How to begin... so I guess when I started training and for a long time after, until only recently I suspect, I placed a lot of emphasis on the uke in terms of judging whether a technique went well or not. If uke fell through the air and did a text book breakfall it must have been a good throw etc I've started to realize that the effect on uke is only an outcome of the technique and not the goal itself.
I will try explaining this as best I can. If I have a lapel grab, and I step back with my left foot and turn side on, then rather than trying to get contact with uke's arm with my right arm, I instead reach up and try to touch the ceiling, my shoulder and my body breaks the grip, not force applied by me to uke. A kosh disarm, my left arm is over and under uke's attacking arm and my right hand grabs the kosh underneath. To break uke's grip I turn my hips and make a circle either toward the ceiling or at the least to the corner of the room. Again it is not force applied to uke it is about putting my body in certain positions. If I do a one handed ippon seionage and use my left hand to sweep the uke's rear leg, it is not the power of my hand against his leg which helps the throw to work it is the effect that driving my left hand back has in turning my upper body which helps the throw.
I believe Jitsu is about the tori and how tori uses body positioning, what happens or doesn't happen to the uke is an afterthought, or a symptom of the Jitsu itself.
Why am I saying all this I hear you ask? Why am I stating the obvious?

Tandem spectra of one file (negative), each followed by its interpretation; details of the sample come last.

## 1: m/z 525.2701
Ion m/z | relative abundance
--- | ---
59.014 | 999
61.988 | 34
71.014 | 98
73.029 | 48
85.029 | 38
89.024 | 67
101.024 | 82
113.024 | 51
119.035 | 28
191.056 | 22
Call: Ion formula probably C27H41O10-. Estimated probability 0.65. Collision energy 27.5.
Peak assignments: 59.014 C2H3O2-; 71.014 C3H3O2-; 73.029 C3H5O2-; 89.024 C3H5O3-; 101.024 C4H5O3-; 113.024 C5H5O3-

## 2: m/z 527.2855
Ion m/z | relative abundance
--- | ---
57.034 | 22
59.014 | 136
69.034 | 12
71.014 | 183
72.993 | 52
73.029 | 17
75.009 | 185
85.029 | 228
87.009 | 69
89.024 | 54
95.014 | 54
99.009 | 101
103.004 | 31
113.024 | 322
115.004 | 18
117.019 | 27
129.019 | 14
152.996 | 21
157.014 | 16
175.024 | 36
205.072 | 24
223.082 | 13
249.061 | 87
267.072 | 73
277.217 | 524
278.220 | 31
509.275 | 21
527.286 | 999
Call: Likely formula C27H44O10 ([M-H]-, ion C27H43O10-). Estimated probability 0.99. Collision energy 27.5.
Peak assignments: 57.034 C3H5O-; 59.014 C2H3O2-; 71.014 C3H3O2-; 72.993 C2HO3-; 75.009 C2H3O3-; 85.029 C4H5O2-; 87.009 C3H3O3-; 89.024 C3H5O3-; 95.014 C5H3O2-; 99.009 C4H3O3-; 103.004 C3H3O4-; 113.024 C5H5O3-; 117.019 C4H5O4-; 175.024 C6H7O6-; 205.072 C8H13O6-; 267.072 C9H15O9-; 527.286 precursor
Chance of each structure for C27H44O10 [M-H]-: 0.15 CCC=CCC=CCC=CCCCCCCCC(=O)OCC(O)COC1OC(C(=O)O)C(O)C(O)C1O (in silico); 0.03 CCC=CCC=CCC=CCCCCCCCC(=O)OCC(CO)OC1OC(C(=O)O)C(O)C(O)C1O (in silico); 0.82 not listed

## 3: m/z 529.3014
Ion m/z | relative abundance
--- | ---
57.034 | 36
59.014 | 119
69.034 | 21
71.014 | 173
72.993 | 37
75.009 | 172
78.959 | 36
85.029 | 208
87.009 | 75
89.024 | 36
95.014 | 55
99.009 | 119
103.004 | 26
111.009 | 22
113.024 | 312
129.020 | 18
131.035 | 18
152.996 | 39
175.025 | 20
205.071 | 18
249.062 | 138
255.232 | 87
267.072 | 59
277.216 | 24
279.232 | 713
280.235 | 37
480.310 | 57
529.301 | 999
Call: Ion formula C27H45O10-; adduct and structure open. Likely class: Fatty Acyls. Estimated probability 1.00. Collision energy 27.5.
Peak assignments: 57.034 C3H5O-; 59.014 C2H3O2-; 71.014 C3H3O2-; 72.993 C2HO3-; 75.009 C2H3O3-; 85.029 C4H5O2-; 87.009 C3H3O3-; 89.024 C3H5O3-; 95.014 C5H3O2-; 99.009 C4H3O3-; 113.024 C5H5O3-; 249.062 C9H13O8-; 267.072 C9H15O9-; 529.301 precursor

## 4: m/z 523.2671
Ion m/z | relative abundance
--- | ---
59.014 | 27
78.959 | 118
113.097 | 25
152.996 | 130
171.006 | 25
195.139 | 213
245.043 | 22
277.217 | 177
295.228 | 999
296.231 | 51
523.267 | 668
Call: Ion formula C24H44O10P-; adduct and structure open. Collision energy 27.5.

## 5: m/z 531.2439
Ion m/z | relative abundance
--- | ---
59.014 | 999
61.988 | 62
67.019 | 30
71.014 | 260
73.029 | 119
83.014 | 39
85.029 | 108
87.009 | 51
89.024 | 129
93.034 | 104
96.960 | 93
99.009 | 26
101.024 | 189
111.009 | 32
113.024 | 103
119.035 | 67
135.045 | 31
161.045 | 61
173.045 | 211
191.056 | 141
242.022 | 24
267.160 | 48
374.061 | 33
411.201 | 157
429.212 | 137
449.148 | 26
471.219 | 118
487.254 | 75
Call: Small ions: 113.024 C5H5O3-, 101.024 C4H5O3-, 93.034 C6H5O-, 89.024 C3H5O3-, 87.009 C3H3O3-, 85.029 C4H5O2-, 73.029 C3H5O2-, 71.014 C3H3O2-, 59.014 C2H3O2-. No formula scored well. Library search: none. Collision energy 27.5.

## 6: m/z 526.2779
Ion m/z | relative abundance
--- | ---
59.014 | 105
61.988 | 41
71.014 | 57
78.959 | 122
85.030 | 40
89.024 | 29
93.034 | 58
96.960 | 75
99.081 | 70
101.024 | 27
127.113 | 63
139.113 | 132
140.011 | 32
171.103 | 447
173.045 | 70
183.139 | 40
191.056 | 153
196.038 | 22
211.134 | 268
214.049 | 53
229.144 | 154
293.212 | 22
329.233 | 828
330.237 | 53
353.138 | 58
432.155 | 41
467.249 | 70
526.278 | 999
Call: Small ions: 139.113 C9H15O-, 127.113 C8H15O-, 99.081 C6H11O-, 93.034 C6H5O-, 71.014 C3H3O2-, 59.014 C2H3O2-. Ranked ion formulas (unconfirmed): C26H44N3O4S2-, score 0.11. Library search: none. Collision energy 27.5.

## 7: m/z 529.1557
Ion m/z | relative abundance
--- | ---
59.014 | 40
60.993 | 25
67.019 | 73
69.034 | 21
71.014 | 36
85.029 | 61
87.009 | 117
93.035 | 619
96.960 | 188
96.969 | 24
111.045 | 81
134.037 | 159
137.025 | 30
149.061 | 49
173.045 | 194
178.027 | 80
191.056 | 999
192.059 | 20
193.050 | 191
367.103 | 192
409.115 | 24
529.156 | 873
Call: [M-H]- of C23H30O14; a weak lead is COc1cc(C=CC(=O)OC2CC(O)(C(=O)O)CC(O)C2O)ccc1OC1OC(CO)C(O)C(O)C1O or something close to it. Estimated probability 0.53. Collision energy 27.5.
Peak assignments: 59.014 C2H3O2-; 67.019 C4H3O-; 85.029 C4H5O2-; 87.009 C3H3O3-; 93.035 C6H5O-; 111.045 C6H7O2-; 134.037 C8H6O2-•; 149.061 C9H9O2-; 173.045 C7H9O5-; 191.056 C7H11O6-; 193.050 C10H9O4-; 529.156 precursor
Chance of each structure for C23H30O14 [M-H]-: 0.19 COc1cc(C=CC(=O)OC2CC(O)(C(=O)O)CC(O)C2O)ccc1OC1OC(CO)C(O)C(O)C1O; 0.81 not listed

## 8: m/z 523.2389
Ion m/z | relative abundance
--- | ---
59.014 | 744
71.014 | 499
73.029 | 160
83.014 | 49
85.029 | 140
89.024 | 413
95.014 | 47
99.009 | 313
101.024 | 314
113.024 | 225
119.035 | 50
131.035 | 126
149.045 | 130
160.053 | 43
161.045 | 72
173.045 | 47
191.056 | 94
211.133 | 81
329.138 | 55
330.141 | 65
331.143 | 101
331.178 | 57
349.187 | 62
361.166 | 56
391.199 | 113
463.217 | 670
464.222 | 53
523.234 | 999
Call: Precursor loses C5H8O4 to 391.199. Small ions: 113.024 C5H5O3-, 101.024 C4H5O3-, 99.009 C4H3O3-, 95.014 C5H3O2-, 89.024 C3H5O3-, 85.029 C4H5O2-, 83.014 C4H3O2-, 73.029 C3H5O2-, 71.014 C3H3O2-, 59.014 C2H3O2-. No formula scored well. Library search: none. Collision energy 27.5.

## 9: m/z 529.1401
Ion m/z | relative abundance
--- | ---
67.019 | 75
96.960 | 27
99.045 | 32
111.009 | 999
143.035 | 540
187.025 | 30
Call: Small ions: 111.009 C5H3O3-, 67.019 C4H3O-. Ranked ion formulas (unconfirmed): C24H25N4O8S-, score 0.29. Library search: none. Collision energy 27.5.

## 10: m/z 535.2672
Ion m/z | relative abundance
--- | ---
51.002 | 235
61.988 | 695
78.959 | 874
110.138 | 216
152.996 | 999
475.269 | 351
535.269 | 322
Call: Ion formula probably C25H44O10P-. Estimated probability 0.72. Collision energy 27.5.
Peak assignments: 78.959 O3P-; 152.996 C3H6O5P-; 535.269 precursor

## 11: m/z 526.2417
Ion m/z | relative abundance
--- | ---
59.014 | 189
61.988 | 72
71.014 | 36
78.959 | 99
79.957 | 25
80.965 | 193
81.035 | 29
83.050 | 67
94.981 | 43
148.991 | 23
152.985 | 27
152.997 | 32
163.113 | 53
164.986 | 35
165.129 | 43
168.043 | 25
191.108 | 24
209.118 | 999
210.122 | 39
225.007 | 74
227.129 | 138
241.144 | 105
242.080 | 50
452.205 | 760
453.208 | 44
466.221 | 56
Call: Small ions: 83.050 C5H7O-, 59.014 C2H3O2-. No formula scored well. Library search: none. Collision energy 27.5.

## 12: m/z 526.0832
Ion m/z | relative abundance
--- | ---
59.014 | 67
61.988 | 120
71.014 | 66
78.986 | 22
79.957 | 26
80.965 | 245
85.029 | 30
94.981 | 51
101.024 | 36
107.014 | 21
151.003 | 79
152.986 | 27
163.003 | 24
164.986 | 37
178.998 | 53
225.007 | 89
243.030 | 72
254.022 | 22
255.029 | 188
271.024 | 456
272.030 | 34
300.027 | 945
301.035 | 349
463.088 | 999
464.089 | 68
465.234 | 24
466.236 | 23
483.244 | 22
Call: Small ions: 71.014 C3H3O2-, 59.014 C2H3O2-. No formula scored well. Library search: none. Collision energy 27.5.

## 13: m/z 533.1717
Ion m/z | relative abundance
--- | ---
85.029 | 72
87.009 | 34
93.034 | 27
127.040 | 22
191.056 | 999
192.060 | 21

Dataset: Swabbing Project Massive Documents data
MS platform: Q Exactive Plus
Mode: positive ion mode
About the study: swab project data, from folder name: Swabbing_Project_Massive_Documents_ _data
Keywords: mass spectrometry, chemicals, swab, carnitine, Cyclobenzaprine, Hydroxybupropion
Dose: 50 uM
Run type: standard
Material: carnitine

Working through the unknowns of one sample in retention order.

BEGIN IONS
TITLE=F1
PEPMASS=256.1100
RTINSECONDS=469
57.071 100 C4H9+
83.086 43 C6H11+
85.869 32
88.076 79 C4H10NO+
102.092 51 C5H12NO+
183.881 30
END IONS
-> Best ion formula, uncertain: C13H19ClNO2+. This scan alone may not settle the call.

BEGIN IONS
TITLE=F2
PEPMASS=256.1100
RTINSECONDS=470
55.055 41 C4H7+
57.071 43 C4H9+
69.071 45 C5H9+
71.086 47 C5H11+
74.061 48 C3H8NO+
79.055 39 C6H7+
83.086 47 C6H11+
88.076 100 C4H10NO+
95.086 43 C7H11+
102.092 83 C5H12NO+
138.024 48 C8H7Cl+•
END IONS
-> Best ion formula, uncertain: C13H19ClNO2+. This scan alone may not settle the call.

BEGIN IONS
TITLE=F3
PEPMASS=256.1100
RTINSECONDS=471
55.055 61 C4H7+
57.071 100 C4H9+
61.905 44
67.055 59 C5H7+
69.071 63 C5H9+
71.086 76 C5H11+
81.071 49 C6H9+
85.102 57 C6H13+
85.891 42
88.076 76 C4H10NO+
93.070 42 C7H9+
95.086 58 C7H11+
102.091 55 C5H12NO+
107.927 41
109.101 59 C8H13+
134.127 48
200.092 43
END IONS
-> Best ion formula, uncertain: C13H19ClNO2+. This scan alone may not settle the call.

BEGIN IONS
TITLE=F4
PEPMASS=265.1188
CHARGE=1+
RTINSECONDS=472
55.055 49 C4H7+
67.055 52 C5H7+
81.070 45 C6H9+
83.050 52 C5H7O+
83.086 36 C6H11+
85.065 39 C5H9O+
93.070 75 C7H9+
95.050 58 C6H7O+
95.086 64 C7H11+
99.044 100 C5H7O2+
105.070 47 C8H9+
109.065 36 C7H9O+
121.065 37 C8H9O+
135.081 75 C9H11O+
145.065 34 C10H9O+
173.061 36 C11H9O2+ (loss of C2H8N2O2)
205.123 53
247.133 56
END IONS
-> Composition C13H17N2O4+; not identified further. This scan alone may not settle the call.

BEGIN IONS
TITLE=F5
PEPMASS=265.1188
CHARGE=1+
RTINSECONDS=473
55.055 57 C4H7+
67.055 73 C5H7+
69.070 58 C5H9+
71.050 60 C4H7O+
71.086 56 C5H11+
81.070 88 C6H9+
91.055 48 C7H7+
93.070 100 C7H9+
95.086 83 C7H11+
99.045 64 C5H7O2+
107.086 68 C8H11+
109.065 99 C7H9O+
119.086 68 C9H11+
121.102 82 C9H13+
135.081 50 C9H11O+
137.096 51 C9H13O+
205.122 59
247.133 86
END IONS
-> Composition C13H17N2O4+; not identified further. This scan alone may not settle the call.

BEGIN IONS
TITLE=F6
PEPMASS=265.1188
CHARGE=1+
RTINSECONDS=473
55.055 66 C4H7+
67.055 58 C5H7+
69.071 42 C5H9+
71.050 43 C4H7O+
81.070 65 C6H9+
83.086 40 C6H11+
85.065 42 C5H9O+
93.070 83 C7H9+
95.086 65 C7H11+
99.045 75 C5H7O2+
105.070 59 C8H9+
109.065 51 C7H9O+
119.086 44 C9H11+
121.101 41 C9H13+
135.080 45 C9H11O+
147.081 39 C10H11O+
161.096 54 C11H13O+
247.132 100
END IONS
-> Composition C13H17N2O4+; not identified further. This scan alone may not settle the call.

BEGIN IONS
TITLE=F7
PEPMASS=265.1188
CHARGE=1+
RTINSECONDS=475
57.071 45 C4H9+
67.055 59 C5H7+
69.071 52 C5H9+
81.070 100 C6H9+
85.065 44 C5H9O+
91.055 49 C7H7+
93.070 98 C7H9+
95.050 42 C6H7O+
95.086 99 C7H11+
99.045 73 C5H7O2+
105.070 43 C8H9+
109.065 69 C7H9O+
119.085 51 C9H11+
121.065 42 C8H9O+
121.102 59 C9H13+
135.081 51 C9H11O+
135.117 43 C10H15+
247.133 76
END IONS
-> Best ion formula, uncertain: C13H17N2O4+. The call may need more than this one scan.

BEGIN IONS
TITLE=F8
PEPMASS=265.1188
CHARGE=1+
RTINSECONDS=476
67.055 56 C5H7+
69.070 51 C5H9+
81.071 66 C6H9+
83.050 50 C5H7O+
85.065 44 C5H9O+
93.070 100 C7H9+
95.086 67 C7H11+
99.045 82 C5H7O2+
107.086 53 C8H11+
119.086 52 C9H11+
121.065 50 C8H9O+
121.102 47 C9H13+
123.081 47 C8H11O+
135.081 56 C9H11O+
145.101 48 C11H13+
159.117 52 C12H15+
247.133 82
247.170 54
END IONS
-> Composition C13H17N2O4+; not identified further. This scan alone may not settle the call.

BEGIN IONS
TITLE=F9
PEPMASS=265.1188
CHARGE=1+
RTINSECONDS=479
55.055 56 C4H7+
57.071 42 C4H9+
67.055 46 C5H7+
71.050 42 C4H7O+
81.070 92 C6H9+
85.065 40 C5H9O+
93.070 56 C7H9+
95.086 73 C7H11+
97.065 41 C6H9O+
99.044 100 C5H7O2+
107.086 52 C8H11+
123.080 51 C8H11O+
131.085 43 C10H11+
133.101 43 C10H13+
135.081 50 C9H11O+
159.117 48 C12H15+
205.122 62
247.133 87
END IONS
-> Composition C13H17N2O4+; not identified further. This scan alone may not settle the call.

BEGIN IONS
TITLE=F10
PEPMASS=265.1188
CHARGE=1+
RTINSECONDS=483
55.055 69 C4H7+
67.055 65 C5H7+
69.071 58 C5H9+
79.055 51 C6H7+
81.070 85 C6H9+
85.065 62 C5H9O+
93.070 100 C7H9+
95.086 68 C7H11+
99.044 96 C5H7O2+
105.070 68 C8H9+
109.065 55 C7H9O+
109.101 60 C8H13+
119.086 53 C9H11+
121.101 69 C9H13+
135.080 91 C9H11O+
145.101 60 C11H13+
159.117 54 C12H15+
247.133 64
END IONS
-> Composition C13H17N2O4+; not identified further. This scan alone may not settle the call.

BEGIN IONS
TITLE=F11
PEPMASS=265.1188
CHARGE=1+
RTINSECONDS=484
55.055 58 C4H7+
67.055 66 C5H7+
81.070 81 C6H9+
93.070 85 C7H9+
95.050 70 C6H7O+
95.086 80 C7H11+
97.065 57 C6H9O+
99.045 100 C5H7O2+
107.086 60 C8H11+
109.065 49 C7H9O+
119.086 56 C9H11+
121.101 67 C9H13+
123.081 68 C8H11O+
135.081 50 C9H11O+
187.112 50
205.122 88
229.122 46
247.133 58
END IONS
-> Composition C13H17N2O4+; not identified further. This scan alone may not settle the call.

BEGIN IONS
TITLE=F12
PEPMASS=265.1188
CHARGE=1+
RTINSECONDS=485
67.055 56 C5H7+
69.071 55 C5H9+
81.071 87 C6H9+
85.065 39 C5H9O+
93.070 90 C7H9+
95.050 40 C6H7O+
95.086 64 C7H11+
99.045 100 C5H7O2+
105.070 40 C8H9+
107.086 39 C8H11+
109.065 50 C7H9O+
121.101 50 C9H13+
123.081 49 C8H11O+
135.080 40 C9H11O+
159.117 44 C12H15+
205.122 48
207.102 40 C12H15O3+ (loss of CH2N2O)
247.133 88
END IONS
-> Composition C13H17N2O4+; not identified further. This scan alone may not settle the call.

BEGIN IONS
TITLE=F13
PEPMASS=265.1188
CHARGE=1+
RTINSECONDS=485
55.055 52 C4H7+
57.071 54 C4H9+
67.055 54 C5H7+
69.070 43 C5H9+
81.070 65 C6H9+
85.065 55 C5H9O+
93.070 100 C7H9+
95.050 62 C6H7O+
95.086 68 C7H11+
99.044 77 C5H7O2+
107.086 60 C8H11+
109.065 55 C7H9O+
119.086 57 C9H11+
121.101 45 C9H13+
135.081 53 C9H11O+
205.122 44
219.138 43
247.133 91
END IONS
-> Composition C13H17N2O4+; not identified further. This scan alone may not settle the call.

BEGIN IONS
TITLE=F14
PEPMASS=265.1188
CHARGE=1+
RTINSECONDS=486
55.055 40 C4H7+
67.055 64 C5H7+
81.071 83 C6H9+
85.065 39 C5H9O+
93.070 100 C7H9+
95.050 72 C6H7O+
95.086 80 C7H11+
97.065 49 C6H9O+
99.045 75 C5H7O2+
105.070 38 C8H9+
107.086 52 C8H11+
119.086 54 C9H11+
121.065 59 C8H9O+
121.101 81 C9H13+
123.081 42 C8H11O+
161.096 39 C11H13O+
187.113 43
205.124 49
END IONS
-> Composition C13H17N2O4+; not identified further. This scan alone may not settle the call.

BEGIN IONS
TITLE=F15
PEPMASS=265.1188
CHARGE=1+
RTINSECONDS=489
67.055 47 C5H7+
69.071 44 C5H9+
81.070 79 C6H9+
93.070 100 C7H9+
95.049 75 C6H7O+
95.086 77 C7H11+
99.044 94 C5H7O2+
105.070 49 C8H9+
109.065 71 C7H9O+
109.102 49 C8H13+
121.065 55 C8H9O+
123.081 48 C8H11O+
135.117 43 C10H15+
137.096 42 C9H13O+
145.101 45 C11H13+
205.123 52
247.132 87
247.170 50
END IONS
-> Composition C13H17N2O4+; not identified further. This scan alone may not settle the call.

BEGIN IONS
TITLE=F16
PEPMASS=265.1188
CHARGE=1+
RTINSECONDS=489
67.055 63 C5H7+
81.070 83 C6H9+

Its my belief that when we start a technique with our uke in mind it has a negative effect on what we are trying to achieve
Uke attacks - Tori wants to throw uke on the floor - Throw doesn't work - Tori really wants to throw uke on the floor - Tori uses strength, tori sacrifices straight back and posture, tori breathes in and tenses, tori works against jitsu principles to achieve putting uke on the floor
If tori starts a technique believing Jiu Jitsu is about the tori and not the uke, it is about the positions tori puts his/her body in, when the throw goes wrong they may think to themselves, what position do I need to put myself in for the throw to work or where do I need to move to in order to change the technique all together and adapt.
I'm not saying that simply by changing your outlook you'll never revert to strength again but when I constantly see students giving up principles because of their uke, or see backs curved because they are looking down at uke, or when I speed up a technique in order to throw someone heavier I have to question mine and their frame of mind.
This is certainly something I want to promote more when teaching, though it may just come off as some abstract point if communicated in the wrong way. I also think this fits in well with the new kata's currently being worked on as it's often been said that practicing jitsu on your own isn't the same as practicing a striking art, well actually if jitsu is all about the tori and jitsu principles then it should be just as easily practiced in a kata format with imaginary attackers.
Thoughts, opinions welcome!
Chuck Norris was originally cast as the main character in 24, but was replaced by the producers when he managed to kill every terrorist and save the day in 12 minutes and 37 seconds.